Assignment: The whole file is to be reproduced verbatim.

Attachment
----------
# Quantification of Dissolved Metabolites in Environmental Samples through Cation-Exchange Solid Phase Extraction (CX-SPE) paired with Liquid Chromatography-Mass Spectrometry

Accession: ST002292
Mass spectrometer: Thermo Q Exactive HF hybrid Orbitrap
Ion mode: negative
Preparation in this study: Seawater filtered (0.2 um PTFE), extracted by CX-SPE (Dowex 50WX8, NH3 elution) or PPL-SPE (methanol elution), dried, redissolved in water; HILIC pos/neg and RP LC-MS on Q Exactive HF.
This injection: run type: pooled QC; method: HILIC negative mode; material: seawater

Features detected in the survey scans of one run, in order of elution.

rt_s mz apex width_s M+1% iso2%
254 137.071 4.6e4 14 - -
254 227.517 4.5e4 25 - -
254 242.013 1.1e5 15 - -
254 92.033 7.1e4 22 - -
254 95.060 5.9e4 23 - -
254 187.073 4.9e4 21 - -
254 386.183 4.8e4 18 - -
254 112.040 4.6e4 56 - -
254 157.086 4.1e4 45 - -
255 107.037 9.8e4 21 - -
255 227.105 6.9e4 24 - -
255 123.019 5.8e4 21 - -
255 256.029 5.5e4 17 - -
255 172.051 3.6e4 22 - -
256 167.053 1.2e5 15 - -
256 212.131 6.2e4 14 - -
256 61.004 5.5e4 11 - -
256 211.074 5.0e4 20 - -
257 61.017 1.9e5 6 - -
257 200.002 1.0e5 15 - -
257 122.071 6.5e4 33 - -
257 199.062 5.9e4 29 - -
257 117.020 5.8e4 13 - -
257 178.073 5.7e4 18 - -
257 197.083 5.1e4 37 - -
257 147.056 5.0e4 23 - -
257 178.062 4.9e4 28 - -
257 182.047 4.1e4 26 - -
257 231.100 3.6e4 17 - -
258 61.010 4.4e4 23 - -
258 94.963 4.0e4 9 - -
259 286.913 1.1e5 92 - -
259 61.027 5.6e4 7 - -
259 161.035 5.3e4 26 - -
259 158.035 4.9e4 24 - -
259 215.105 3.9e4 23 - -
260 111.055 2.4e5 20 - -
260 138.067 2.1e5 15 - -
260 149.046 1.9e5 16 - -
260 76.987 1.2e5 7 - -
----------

# Quantification of Dissolved Metabolites in Environmental Samples through Cation-Exchange Solid Phase Extraction (CX-SPE) paired with Liquid Chromatography-Mass Spectrometry

Accession: ST002292
Mass spectrometer: Thermo Q Exactive HF hybrid Orbitrap
Ion mode: negative
Preparation in this study: Seawater filtered (0.2 um PTFE), extracted by CX-SPE (Dowex 50WX8, NH3 elution) or PPL-SPE (methanol elution), dried, redissolved in water; HILIC pos/neg and RP LC-MS on Q Exactive HF.
This injection: run type: pooled QC; method: HILIC negative mode; material: seawater

Features detected in the survey scans of one run, in order of elution.

rt_s mz apex width_s M+1% iso2%
254 137.071 4.6e4 14 - -
254 227.517 4.5e4 25 - -
254 242.013 1.1e5 15 - -
254 92.033 7.1e4 22 - -
254 95.060 5.9e4 23 - -
254 187.073 4.9e4 21 - -
254 386.183 4.8e4 18 - -
254 112.040 4.6e4 56 - -
254 157.086 4.1e4 45 - -
255 107.037 9.8e4 21 - -
255 227.105 6.9e4 24 - -
255 123.019 5.8e4 21 - -
255 256.029 5.5e4 17 - -
255 172.051 3.6e4 22 - -
256 167.053 1.2e5 15 - -
256 212.131 6.2e4 14 - -
256 61.004 5.5e4 11 - -
256 211.074 5.0e4 20 - -
257 61.017 1.9e5 6 - -
257 200.002 1.0e5 15 - -
257 122.071 6.5e4 33 - -
257 199.062 5.9e4 29 - -
257 117.020 5.8e4 13 - -
257 178.073 5.7e4 18 - -
257 197.083 5.1e4 37 - -
257 147.056 5.0e4 23 - -
257 178.062 4.9e4 28 - -
257 182.047 4.1e4 26 - -
257 231.100 3.6e4 17 - -
258 61.010 4.4e4 23 - -
258 94.963 4.0e4 9 - -
259 286.913 1.1e5 92 - -
259 61.027 5.6e4 7 - -
259 161.035 5.3e4 26 - -
259 158.035 4.9e4 24 - -
259 215.105 3.9e4 23 - -
260 111.055 2.4e5 20 - -
260 138.067 2.1e5 15 - -
260 149.046 1.9e5 16 - -
260 76.987 1.2e5 7 - -